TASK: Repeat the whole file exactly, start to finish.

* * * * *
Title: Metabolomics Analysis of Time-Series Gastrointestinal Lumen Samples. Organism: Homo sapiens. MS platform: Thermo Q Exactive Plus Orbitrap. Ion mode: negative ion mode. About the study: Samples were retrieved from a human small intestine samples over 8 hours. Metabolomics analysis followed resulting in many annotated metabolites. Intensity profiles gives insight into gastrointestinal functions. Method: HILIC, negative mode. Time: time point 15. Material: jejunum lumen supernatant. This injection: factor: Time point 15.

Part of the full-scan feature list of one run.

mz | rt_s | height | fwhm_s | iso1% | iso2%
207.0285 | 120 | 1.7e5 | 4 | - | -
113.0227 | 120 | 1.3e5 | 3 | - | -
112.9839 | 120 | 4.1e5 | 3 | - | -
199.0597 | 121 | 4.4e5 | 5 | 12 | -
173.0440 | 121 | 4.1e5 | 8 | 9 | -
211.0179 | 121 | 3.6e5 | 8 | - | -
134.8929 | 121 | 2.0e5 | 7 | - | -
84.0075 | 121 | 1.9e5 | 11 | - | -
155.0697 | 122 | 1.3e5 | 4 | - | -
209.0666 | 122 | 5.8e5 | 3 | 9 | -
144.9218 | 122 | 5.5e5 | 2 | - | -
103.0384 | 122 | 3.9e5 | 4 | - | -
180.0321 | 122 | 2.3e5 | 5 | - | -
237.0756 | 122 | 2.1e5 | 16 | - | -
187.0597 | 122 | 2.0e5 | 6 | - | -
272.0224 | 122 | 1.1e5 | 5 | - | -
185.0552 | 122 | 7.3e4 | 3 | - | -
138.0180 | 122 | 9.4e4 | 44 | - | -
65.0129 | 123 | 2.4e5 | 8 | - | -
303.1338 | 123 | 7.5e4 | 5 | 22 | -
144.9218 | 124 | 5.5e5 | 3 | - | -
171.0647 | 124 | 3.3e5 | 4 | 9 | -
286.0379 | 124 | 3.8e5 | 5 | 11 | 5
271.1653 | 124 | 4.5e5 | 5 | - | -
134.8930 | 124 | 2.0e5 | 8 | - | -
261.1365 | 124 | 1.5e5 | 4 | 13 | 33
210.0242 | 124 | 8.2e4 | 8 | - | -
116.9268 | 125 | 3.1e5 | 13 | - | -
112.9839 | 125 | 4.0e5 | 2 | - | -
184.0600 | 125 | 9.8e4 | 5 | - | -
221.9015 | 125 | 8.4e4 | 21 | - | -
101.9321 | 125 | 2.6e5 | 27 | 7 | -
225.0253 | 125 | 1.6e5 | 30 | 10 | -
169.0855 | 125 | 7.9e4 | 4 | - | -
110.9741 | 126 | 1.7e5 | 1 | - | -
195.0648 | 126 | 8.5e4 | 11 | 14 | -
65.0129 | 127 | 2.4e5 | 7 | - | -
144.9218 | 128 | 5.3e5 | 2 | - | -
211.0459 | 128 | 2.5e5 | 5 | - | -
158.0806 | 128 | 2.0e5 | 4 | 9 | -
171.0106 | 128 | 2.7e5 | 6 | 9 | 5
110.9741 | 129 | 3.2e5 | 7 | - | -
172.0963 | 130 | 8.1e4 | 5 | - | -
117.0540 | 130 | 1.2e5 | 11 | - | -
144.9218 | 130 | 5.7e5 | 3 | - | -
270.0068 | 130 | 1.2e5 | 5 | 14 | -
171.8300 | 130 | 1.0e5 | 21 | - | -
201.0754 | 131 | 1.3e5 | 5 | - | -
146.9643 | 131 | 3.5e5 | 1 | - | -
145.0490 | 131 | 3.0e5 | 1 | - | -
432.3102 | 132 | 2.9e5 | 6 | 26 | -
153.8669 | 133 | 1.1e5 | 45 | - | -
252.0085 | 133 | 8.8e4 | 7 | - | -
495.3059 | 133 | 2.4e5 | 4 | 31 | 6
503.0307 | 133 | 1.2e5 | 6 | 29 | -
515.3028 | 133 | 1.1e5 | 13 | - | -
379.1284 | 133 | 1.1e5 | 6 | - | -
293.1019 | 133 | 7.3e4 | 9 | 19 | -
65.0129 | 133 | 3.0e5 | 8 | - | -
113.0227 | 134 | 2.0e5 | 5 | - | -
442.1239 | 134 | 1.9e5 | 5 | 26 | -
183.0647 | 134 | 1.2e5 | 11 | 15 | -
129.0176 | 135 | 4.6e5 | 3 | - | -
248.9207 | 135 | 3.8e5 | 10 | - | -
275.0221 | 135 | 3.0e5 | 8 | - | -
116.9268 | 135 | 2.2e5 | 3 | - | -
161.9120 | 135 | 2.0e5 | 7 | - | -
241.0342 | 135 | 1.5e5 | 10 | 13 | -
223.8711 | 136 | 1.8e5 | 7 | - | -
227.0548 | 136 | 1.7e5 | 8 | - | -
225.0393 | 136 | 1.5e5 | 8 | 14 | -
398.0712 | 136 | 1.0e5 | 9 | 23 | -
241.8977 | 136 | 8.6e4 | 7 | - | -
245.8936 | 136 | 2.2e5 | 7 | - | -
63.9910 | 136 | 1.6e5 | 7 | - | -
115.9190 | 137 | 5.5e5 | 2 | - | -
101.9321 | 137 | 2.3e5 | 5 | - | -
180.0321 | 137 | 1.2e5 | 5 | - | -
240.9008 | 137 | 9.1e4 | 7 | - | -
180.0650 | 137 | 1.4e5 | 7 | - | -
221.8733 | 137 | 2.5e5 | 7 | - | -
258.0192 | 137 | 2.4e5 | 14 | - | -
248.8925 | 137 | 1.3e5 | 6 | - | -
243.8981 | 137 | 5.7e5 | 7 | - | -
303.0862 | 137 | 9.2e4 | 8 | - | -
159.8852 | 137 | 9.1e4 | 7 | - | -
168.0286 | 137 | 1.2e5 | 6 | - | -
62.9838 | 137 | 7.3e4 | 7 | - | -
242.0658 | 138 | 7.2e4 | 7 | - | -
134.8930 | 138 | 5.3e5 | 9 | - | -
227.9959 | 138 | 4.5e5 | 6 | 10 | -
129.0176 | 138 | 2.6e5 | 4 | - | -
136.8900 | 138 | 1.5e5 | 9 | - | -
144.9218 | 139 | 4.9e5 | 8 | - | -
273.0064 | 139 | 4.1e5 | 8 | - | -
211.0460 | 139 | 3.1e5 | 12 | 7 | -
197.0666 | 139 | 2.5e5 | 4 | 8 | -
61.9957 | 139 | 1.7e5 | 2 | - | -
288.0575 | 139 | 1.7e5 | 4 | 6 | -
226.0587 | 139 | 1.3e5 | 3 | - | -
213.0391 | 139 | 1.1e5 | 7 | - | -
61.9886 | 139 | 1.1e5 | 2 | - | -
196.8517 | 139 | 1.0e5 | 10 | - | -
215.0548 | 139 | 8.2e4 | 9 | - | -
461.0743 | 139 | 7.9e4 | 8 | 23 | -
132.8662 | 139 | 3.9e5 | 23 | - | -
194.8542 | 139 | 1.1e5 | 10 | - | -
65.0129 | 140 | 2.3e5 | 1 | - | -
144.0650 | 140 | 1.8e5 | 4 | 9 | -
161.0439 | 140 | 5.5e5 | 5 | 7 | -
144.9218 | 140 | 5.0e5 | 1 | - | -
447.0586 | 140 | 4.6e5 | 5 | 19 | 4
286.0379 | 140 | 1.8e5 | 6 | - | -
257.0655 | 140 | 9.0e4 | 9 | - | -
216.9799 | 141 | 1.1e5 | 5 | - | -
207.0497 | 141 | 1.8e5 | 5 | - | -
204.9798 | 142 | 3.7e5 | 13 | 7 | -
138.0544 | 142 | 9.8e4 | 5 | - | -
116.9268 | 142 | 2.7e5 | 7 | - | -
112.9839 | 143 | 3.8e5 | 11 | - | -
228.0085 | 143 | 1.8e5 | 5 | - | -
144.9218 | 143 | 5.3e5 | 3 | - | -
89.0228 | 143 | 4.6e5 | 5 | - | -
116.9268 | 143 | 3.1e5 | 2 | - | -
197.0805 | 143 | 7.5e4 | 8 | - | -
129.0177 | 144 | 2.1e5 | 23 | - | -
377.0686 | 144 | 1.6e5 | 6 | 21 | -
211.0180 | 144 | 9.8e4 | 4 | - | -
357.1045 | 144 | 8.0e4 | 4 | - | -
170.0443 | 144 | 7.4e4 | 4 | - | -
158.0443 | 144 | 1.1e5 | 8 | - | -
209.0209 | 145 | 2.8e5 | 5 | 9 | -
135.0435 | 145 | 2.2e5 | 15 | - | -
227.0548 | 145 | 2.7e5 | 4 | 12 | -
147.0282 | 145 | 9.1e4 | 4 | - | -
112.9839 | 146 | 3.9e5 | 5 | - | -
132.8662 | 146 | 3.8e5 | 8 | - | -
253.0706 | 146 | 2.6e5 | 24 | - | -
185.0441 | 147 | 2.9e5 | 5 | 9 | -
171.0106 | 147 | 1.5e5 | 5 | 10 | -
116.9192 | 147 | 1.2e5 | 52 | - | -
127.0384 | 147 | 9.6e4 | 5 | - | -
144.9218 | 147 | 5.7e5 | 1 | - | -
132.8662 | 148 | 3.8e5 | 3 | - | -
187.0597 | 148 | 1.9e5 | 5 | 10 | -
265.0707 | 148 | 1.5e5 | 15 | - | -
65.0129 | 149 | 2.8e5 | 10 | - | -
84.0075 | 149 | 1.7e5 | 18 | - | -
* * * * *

Title: Metabolomics Analysis of Time-Series Gastrointestinal Lumen Samples. Organism: Homo sapiens. MS platform: Thermo Q Exactive Plus Orbitrap. Ion mode: negative ion mode. About the study: Samples were retrieved from a human small intestine samples over 8 hours. Metabolomics analysis followed resulting in many annotated metabolites. Intensity profiles gives insight into gastrointestinal functions. Method: HILIC, negative mode. Time: time point 15. Material: jejunum lumen supernatant. This injection: factor: Time point 15.

Part of the full-scan feature list of one run.

mz | rt_s | height | fwhm_s | iso1% | iso2%
207.0285 | 120 | 1.7e5 | 4 | - | -
113.0227 | 120 | 1.3e5 | 3 | - | -
112.9839 | 120 | 4.1e5 | 3 | - | -
199.0597 | 121 | 4.4e5 | 5 | 12 | -
173.0440 | 121 | 4.1e5 | 8 | 9 | -
211.0179 | 121 | 3.6e5 | 8 | - | -
134.8929 | 121 | 2.0e5 | 7 | - | -
84.0075 | 121 | 1.9e5 | 11 | - | -
155.0697 | 122 | 1.3e5 | 4 | - | -
209.0666 | 122 | 5.8e5 | 3 | 9 | -
144.9218 | 122 | 5.5e5 | 2 | - | -
103.0384 | 122 | 3.9e5 | 4 | - | -
180.0321 | 122 | 2.3e5 | 5 | - | -
237.0756 | 122 | 2.1e5 | 16 | - | -
187.0597 | 122 | 2.0e5 | 6 | - | -
272.0224 | 122 | 1.1e5 | 5 | - | -
185.0552 | 122 | 7.3e4 | 3 | - | -
138.0180 | 122 | 9.4e4 | 44 | - | -
65.0129 | 123 | 2.4e5 | 8 | - | -
303.1338 | 123 | 7.5e4 | 5 | 22 | -
144.9218 | 124 | 5.5e5 | 3 | - | -
171.0647 | 124 | 3.3e5 | 4 | 9 | -
286.0379 | 124 | 3.8e5 | 5 | 11 | 5
271.1653 | 124 | 4.5e5 | 5 | - | -
134.8930 | 124 | 2.0e5 | 8 | - | -
261.1365 | 124 | 1.5e5 | 4 | 13 | 33
210.0242 | 124 | 8.2e4 | 8 | - | -
116.9268 | 125 | 3.1e5 | 13 | - | -
112.9839 | 125 | 4.0e5 | 2 | - | -
184.0600 | 125 | 9.8e4 | 5 | - | -
221.9015 | 125 | 8.4e4 | 21 | - | -
101.9321 | 125 | 2.6e5 | 27 | 7 | -
225.0253 | 125 | 1.6e5 | 30 | 10 | -
169.0855 | 125 | 7.9e4 | 4 | - | -
110.9741 | 126 | 1.7e5 | 1 | - | -
195.0648 | 126 | 8.5e4 | 11 | 14 | -
65.0129 | 127 | 2.4e5 | 7 | - | -
144.9218 | 128 | 5.3e5 | 2 | - | -
211.0459 | 128 | 2.5e5 | 5 | - | -
158.0806 | 128 | 2.0e5 | 4 | 9 | -
171.0106 | 128 | 2.7e5 | 6 | 9 | 5
110.9741 | 129 | 3.2e5 | 7 | - | -
172.0963 | 130 | 8.1e4 | 5 | - | -
117.0540 | 130 | 1.2e5 | 11 | - | -
144.9218 | 130 | 5.7e5 | 3 | - | -
270.0068 | 130 | 1.2e5 | 5 | 14 | -
171.8300 | 130 | 1.0e5 | 21 | - | -
201.0754 | 131 | 1.3e5 | 5 | - | -
146.9643 | 131 | 3.5e5 | 1 | - | -
145.0490 | 131 | 3.0e5 | 1 | - | -
432.3102 | 132 | 2.9e5 | 6 | 26 | -
153.8669 | 133 | 1.1e5 | 45 | - | -
252.0085 | 133 | 8.8e4 | 7 | - | -
495.3059 | 133 | 2.4e5 | 4 | 31 | 6
503.0307 | 133 | 1.2e5 | 6 | 29 | -
515.3028 | 133 | 1.1e5 | 13 | - | -
379.1284 | 133 | 1.1e5 | 6 | - | -
293.1019 | 133 | 7.3e4 | 9 | 19 | -
65.0129 | 133 | 3.0e5 | 8 | - | -
113.0227 | 134 | 2.0e5 | 5 | - | -
442.1239 | 134 | 1.9e5 | 5 | 26 | -
183.0647 | 134 | 1.2e5 | 11 | 15 | -
129.0176 | 135 | 4.6e5 | 3 | - | -
248.9207 | 135 | 3.8e5 | 10 | - | -
275.0221 | 135 | 3.0e5 | 8 | - | -
116.9268 | 135 | 2.2e5 | 3 | - | -
161.9120 | 135 | 2.0e5 | 7 | - | -
241.0342 | 135 | 1.5e5 | 10 | 13 | -
223.8711 | 136 | 1.8e5 | 7 | - | -
227.0548 | 136 | 1.7e5 | 8 | - | -
225.0393 | 136 | 1.5e5 | 8 | 14 | -
398.0712 | 136 | 1.0e5 | 9 | 23 | -
241.8977 | 136 | 8.6e4 | 7 | - | -
245.8936 | 136 | 2.2e5 | 7 | - | -
63.9910 | 136 | 1.6e5 | 7 | - | -
115.9190 | 137 | 5.5e5 | 2 | - | -
101.9321 | 137 | 2.3e5 | 5 | - | -
180.0321 | 137 | 1.2e5 | 5 | - | -
240.9008 | 137 | 9.1e4 | 7 | - | -
180.0650 | 137 | 1.4e5 | 7 | - | -
221.8733 | 137 | 2.5e5 | 7 | - | -
258.0192 | 137 | 2.4e5 | 14 | - | -
248.8925 | 137 | 1.3e5 | 6 | - | -
243.8981 | 137 | 5.7e5 | 7 | - | -
303.0862 | 137 | 9.2e4 | 8 | - | -
159.8852 | 137 | 9.1e4 | 7 | - | -
168.0286 | 137 | 1.2e5 | 6 | - | -
62.9838 | 137 | 7.3e4 | 7 | - | -
242.0658 | 138 | 7.2e4 | 7 | - | -
134.8930 | 138 | 5.3e5 | 9 | - | -
227.9959 | 138 | 4.5e5 | 6 | 10 | -
129.0176 | 138 | 2.6e5 | 4 | - | -
136.8900 | 138 | 1.5e5 | 9 | - | -
144.9218 | 139 | 4.9e5 | 8 | - | -
273.0064 | 139 | 4.1e5 | 8 | - | -
211.0460 | 139 | 3.1e5 | 12 | 7 | -
197.0666 | 139 | 2.5e5 | 4 | 8 | -
61.9957 | 139 | 1.7e5 | 2 | - | -
288.0575 | 139 | 1.7e5 | 4 | 6 | -
226.0587 | 139 | 1.3e5 | 3 | - | -
213.0391 | 139 | 1.1e5 | 7 | - | -
61.9886 | 139 | 1.1e5 | 2 | - | -
196.8517 | 139 | 1.0e5 | 10 | - | -
215.0548 | 139 | 8.2e4 | 9 | - | -
461.0743 | 139 | 7.9e4 | 8 | 23 | -
132.8662 | 139 | 3.9e5 | 23 | - | -
194.8542 | 139 | 1.1e5 | 10 | - | -
65.0129 | 140 | 2.3e5 | 1 | - | -
144.0650 | 140 | 1.8e5 | 4 | 9 | -
161.0439 | 140 | 5.5e5 | 5 | 7 | -
144.9218 | 140 | 5.0e5 | 1 | - | -
447.0586 | 140 | 4.6e5 | 5 | 19 | 4
286.0379 | 140 | 1.8e5 | 6 | - | -
257.0655 | 140 | 9.0e4 | 9 | - | -
216.9799 | 141 | 1.1e5 | 5 | - | -
207.0497 | 141 | 1.8e5 | 5 | - | -
204.9798 | 142 | 3.7e5 | 13 | 7 | -
138.0544 | 142 | 9.8e4 | 5 | - | -
116.9268 | 142 | 2.7e5 | 7 | - | -
112.9839 | 143 | 3.8e5 | 11 | - | -
228.0085 | 143 | 1.8e5 | 5 | - | -
144.9218 | 143 | 5.3e5 | 3 | - | -
89.0228 | 143 | 4.6e5 | 5 | - | -
116.9268 | 143 | 3.1e5 | 2 | - | -
197.0805 | 143 | 7.5e4 | 8 | - | -
129.0177 | 144 | 2.1e5 | 23 | - | -
377.0686 | 144 | 1.6e5 | 6 | 21 | -
211.0180 | 144 | 9.8e4 | 4 | - | -
357.1045 | 144 | 8.0e4 | 4 | - | -
170.0443 | 144 | 7.4e4 | 4 | - | -
158.0443 | 144 | 1.1e5 | 8 | - | -
209.0209 | 145 | 2.8e5 | 5 | 9 | -
135.0435 | 145 | 2.2e5 | 15 | - | -
227.0548 | 145 | 2.7e5 | 4 | 12 | -
147.0282 | 145 | 9.1e4 | 4 | - | -
112.9839 | 146 | 3.9e5 | 5 | - | -
132.8662 | 146 | 3.8e5 | 8 | - | -
253.0706 | 146 | 2.6e5 | 24 | - | -
185.0441 | 147 | 2.9e5 | 5 | 9 | -
171.0106 | 147 | 1.5e5 | 5 | 10 | -
116.9192 | 147 | 1.2e5 | 52 | - | -
127.0384 | 147 | 9.6e4 | 5 | - | -
144.9218 | 147 | 5.7e5 | 1 | - | -
132.8662 | 148 | 3.8e5 | 3 | - | -
187.0597 | 148 | 1.9e5 | 5 | 10 | -
265.0707 | 148 | 1.5e5 | 15 | - | -
65.0129 | 149 | 2.8e5 | 10 | - | -
84.0075 | 149 | 1.7e5 | 18 | - | -